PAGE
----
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Causes & Risks Of Diabetes

Diabetes is an exceedingly common condition in the United States. In fact, studies suggest that as many as eight percent of the American population suffer from this chronic disease [], which is caused by the body’s inability to effectively use and regulate glucose in the blood. There are two main types of this condition: type 1 and type 2. Type 1 develops in early childhood or adolescence, while type 2 is more common and typically occurs in individuals in their 40’s and 50’s. Both types of this disease are chronic, often debilitating and, in most cases, require daily medications. Treatments for both types include diet, exercise and the ingestion of drugs that regulate blood glucose levels.

The following guide is an in-depth look at this disease. Included is information regarding causes, symptoms and risk factors associated with this condition, as well as facts and tips regarding treatment and prevention.


Type 1

Type 1 diabetics are diagnosed early in life. In type 1 cases, the disease usually develops rather quickly and is the result of a faulty immune system. In individuals with this condition, the immune system begins to attack itself instead of outside threats like viruses and bacteria. The body’s response to this attack is blood glucose that rises far above normal levels.

Type 2

In many cases, the second type of this disease is preventable. Although family history and other factors may lead to irregularities in blood glucose, lifestyle choices are often to blame as well. Certain choices and behaviors that cause hyperglycemia, or high blood sugar, include a diet high in sugars and starches, obesity and inactivity.

Risk Factors

There are often no risk factors present in individuals with type 1 diabetes. Patients with type 2 typically exhibit risk factors like the following:

  • Age People over the age of 45 are at an increased risk of developing hyperglycemia or other glucose irregularities.
  • Genetics Patients with a family history of hyperglycemia are at an increased of developing the condition themselves.
  • High Cholesterol or Hypertension Abnormally high cholesterol or blood pressure can lead to hyperglycemia in patients over the age of 40.
  • Gestational Diabetes Women who experienced irregularities in blood glucose levels during pregnancy are likely to suffer from the condition later in life.
  • Obesity Being overweight or having a high body mass index, or BMI, often leads to irregular blood glucose levels.


Diabetes may produce no symptoms at all, but often causes symptoms like the following:

  • Excessive thirst and/or hunger
  • Weight fluctuations
  • Blurred vision
  • Intense fatigue and/or drowsiness
  • Dizziness
  • Noticeably slow healing of sores, scratches, scrapes, burns, etc.


Diabetes risks include those that develop as a result of high or fluctuating blood sugar levels. A few of those risks include the following:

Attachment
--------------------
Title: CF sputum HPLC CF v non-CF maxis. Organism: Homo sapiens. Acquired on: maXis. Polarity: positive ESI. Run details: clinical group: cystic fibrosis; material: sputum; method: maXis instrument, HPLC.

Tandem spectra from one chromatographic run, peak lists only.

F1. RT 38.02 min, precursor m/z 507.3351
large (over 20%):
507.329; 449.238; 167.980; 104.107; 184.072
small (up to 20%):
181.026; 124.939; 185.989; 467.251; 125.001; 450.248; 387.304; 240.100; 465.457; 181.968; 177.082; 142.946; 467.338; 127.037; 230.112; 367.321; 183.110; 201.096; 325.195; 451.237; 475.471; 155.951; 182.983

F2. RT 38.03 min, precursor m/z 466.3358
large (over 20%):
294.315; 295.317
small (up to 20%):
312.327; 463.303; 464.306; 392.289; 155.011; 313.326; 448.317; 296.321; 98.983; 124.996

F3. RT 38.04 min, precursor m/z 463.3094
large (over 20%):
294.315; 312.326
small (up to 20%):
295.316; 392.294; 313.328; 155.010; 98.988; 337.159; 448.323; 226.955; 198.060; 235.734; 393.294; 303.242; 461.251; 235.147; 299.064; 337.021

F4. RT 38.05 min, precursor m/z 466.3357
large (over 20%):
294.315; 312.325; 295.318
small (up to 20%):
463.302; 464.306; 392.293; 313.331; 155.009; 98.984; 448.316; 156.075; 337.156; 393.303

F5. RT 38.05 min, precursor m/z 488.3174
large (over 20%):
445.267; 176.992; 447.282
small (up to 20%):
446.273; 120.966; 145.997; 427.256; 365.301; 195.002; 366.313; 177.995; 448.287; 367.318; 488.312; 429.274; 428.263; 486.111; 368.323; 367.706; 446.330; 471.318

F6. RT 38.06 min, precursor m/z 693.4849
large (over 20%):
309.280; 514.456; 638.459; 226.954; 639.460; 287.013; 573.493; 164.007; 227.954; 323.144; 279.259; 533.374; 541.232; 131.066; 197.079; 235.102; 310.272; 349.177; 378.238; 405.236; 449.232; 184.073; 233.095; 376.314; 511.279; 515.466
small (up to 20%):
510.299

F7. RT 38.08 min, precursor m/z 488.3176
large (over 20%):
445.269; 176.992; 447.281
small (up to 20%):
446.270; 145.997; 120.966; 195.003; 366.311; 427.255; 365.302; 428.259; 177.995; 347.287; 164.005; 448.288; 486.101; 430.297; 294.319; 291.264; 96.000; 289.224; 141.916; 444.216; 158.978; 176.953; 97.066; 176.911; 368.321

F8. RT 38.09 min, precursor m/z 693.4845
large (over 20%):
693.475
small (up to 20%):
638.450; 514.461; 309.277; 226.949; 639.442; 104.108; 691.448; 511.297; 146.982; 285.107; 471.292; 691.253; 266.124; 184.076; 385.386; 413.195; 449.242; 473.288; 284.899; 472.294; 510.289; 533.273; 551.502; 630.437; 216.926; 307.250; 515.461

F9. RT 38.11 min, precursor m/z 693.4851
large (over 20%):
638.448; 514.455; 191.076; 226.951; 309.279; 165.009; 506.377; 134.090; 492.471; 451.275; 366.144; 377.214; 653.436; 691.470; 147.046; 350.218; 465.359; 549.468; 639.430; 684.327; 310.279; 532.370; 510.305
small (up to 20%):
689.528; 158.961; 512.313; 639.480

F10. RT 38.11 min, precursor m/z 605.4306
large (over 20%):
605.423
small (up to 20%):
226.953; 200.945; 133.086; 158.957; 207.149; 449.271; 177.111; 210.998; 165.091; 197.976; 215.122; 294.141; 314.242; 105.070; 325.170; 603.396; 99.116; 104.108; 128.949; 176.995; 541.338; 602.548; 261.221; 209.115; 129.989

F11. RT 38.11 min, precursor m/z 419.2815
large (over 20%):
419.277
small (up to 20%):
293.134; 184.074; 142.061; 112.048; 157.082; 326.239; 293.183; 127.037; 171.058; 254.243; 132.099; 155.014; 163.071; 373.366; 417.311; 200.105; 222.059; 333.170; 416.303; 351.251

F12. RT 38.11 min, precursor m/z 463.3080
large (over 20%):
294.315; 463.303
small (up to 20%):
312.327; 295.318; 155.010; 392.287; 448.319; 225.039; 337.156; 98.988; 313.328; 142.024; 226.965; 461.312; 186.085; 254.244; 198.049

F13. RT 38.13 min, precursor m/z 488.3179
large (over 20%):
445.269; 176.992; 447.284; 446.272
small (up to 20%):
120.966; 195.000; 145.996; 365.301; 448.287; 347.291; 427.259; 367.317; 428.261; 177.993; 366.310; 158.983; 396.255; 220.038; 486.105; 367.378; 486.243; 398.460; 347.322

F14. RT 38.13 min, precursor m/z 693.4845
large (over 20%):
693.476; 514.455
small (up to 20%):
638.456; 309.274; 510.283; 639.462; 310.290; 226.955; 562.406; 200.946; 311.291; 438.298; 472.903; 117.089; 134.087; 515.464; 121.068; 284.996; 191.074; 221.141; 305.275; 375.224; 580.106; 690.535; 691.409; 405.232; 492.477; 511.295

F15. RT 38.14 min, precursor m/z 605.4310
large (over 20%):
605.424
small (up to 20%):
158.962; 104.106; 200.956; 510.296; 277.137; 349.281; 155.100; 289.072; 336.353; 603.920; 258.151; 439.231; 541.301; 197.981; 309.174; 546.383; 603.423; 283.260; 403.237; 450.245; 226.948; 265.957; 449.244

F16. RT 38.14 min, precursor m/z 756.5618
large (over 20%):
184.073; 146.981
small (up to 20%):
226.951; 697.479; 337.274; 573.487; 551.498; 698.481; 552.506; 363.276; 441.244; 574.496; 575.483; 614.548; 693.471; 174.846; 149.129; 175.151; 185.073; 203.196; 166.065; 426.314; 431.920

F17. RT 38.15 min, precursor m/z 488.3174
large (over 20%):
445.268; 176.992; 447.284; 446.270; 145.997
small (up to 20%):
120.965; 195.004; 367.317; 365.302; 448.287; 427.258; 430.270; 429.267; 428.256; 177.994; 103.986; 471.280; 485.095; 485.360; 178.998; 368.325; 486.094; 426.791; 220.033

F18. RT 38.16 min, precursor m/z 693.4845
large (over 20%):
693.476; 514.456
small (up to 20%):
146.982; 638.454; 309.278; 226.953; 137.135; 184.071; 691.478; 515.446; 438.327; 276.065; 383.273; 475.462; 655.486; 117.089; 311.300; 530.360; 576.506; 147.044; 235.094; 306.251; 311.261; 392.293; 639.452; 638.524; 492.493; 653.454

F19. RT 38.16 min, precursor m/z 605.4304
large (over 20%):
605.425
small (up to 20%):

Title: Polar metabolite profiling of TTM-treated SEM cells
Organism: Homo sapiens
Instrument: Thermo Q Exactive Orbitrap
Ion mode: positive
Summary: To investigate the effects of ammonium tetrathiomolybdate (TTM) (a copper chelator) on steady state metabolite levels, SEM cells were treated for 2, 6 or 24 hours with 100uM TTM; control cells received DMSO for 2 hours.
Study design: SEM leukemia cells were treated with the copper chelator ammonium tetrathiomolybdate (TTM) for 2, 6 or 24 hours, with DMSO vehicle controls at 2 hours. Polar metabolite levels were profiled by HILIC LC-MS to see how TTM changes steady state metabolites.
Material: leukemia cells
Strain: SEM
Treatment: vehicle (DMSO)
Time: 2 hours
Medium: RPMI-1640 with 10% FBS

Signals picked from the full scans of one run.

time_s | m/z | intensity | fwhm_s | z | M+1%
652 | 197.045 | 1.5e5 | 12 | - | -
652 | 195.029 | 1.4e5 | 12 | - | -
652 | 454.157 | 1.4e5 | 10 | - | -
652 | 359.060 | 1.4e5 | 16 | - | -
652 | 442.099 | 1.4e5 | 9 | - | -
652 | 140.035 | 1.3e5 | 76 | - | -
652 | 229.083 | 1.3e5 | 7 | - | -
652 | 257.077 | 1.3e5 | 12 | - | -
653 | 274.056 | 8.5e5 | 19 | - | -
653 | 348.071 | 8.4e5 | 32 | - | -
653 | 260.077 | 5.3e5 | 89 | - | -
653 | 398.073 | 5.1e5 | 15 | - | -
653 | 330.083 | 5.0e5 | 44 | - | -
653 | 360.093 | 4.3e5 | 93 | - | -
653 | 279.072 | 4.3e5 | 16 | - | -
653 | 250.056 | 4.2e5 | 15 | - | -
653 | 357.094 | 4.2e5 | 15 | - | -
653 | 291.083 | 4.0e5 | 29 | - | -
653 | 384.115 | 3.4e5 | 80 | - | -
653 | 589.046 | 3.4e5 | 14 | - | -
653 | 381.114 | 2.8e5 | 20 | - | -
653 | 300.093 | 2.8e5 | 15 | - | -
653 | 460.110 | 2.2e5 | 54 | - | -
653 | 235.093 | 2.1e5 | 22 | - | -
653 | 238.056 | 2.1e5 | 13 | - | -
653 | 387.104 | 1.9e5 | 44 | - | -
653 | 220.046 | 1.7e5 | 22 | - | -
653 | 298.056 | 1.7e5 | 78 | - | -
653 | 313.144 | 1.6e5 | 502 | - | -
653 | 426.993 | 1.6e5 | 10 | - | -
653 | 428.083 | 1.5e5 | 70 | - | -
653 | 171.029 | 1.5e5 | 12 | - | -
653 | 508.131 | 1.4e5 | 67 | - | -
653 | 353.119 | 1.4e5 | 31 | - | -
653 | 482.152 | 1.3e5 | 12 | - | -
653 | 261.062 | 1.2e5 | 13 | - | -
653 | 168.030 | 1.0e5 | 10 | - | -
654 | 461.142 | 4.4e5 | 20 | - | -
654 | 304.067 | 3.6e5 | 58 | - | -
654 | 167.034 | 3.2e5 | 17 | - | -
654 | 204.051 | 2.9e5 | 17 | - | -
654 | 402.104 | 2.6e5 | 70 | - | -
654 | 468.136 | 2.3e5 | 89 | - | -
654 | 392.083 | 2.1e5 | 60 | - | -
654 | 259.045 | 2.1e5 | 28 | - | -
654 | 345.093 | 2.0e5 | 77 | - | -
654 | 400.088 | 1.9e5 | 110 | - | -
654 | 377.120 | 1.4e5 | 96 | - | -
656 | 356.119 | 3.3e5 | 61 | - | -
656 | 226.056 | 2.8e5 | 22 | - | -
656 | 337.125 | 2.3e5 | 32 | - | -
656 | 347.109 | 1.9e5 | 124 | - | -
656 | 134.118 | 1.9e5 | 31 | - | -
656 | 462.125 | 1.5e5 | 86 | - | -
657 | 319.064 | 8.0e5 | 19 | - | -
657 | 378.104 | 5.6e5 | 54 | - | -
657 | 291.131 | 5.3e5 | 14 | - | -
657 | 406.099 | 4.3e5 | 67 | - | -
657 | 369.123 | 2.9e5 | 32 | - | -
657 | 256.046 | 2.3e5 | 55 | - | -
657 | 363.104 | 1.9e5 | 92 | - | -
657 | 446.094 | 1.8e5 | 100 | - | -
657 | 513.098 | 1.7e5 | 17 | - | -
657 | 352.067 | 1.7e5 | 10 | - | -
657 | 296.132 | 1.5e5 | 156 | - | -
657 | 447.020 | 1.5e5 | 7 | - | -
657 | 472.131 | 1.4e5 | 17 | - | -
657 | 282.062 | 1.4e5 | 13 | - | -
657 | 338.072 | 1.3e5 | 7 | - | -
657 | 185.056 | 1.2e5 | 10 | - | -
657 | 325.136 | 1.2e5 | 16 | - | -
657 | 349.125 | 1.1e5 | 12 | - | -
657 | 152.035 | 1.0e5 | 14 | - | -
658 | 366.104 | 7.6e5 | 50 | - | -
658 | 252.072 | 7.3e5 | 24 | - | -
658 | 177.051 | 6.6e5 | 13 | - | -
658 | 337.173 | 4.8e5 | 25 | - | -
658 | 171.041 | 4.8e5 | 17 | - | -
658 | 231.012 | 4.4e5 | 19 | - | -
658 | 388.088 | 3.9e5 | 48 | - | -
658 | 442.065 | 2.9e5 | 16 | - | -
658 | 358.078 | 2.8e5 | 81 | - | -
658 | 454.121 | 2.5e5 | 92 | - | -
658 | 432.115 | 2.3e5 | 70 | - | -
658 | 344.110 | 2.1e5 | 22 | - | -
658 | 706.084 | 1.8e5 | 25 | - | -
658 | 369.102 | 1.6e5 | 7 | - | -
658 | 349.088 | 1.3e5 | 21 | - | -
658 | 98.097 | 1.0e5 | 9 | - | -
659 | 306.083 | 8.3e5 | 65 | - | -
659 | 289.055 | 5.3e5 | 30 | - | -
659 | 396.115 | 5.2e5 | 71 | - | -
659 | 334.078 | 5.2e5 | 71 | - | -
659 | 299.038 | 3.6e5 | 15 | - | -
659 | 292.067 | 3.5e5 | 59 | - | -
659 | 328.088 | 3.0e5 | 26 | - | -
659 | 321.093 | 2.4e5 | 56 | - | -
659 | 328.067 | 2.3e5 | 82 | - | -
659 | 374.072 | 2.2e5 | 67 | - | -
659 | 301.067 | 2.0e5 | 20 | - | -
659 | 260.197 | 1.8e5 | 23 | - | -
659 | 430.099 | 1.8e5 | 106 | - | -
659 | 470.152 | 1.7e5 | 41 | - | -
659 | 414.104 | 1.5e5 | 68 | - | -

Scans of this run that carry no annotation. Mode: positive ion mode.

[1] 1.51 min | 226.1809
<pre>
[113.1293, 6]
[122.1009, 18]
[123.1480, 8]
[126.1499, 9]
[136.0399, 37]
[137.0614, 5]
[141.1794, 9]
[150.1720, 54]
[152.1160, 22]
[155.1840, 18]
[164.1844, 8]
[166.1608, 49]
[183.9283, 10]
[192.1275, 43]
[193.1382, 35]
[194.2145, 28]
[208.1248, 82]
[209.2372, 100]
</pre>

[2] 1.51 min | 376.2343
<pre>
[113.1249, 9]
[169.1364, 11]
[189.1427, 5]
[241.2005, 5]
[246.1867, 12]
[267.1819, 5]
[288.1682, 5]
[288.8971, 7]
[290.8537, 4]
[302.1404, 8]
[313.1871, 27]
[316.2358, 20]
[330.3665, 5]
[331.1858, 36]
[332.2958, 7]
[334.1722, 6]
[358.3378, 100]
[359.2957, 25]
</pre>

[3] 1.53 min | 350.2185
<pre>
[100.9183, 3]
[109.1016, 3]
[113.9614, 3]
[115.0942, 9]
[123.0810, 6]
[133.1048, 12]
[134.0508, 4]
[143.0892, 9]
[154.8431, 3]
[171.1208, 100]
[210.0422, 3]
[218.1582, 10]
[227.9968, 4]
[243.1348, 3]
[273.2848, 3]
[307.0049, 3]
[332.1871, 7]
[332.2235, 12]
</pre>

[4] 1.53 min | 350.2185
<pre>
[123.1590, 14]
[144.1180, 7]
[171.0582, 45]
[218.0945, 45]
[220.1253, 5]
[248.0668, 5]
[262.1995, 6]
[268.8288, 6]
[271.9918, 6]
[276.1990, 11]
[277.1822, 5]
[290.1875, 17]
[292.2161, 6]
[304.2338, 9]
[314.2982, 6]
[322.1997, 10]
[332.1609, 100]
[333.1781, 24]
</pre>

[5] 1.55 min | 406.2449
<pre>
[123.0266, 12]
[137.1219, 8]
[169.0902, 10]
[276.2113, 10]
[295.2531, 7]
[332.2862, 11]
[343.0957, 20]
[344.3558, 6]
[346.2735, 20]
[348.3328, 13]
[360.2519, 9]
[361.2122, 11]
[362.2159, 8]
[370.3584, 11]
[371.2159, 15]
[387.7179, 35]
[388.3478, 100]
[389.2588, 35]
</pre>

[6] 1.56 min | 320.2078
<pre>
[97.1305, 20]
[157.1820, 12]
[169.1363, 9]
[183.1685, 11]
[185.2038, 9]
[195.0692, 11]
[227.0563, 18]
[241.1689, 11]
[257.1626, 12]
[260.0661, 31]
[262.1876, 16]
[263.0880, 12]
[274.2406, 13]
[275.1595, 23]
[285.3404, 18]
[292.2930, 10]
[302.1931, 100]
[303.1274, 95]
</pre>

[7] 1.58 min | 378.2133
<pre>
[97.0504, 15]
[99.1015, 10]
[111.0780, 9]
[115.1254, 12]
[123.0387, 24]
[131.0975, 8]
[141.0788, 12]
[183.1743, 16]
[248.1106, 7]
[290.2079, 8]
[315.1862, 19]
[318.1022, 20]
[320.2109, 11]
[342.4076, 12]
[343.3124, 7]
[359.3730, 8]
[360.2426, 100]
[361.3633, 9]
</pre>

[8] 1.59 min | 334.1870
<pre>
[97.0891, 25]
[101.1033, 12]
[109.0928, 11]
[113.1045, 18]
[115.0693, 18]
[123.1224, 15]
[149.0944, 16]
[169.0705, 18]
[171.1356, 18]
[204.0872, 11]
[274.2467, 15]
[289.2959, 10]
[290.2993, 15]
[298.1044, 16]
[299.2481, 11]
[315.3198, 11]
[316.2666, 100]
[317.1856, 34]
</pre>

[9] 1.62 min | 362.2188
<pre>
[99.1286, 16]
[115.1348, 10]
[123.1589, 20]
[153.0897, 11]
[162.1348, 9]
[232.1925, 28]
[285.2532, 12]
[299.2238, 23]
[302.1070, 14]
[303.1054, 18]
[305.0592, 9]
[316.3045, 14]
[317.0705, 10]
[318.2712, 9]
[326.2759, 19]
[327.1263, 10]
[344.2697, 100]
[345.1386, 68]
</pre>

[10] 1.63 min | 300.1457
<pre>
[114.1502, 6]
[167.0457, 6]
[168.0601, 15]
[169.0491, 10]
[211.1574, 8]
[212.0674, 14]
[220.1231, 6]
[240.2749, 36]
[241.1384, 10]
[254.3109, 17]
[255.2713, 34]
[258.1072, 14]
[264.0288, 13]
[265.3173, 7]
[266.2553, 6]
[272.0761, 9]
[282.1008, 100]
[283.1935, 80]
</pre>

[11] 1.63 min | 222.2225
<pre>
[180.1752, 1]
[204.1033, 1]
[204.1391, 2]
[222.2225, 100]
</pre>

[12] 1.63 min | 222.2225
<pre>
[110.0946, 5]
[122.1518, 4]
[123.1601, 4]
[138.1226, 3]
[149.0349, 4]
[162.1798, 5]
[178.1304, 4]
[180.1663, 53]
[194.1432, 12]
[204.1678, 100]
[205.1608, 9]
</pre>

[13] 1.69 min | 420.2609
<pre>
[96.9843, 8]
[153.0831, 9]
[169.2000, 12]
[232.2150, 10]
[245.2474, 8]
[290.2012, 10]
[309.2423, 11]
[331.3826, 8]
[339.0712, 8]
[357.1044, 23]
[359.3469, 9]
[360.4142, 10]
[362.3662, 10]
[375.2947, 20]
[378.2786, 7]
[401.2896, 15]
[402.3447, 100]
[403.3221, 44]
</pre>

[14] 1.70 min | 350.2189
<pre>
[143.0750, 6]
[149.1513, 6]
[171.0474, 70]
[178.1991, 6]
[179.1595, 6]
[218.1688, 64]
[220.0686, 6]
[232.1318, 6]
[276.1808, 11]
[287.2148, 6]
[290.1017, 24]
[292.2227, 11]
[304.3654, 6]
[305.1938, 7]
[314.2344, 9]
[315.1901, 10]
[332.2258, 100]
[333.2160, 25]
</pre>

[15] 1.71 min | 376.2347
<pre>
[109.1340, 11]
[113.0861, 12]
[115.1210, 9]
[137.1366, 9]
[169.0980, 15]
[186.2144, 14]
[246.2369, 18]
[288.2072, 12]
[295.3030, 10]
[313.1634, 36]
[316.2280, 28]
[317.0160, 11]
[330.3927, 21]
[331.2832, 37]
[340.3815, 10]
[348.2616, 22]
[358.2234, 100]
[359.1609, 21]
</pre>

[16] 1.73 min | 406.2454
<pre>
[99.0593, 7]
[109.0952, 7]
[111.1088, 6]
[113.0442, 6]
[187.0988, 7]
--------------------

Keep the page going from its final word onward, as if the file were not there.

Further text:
Heart and Vascular Disease

Heart problems are primary diabetes risks. Irregular blood sugar can increase a person’s risk of dying from a stroke or heart attack by up to four times. Damage to heart by high blood sugar includes narrowing of the arteries, high blood pressure and damage to arteries and blood vessels [].

Nerve Damage

The damage done to vessels and arteries can harm the nerves and lead to neuropathy. This produces symptoms like tingling, numbness, pain and discomfort, and can often lead to immobility and the need for amputations. For this reason, diabetic patients must take special precaution when it comes to circulation and foot care. Compression socks and hosiery can be helpful, as can topical creams and ointments.

Kidney Failure

Kidney damage and organ failure are major diabetes risks. In fact, diabetes-induced kidney problems are a leading cause of kidney failure in the United States []. Diabetic patients often have to undergo regular dialysis treatments and, in severe cases, may have to receive kidney transplants.

Eye Damage

Blood vessel damage can affect the eyes as well as the kidneys, skin and other organs. This damage can result in poor vision, cataracts, glaucoma and even blindness. To protect eye health, diabetics should receive regular eye exams and attempt to keep blood glucose at manageable levels through diet and medication.


Diabetics are at an increased risk of developing Alzheimer’s disease and other forms of dementia. This could be due to artery damage, which restricts blood flow to the brain.


There are a variety of treatment available to both type 1 and type 2 diabetics. One of the most important aspects of treatment includes regular monitoring of blood glucose levels. Patients usually take their own blood sample and test glucose through the use of a monitoring device.

Diet is also important in maintaining healthy blood sugar levels. Diabetics are recommended to decrease their intake of sugars and starches while increasing their intake of vitamins and minerals. Physical activity is important as well, as it helps patients keep heir body weight at BMI at normal levels. In some cases, proper diet and regular exercise can prevent the need for medications.

Insulin is often administered to diabetic patients. This drug, which can be injected or taken orally, helps the body regulate blood glucose. Some patients require daily medications, while others only need insulin occasionally.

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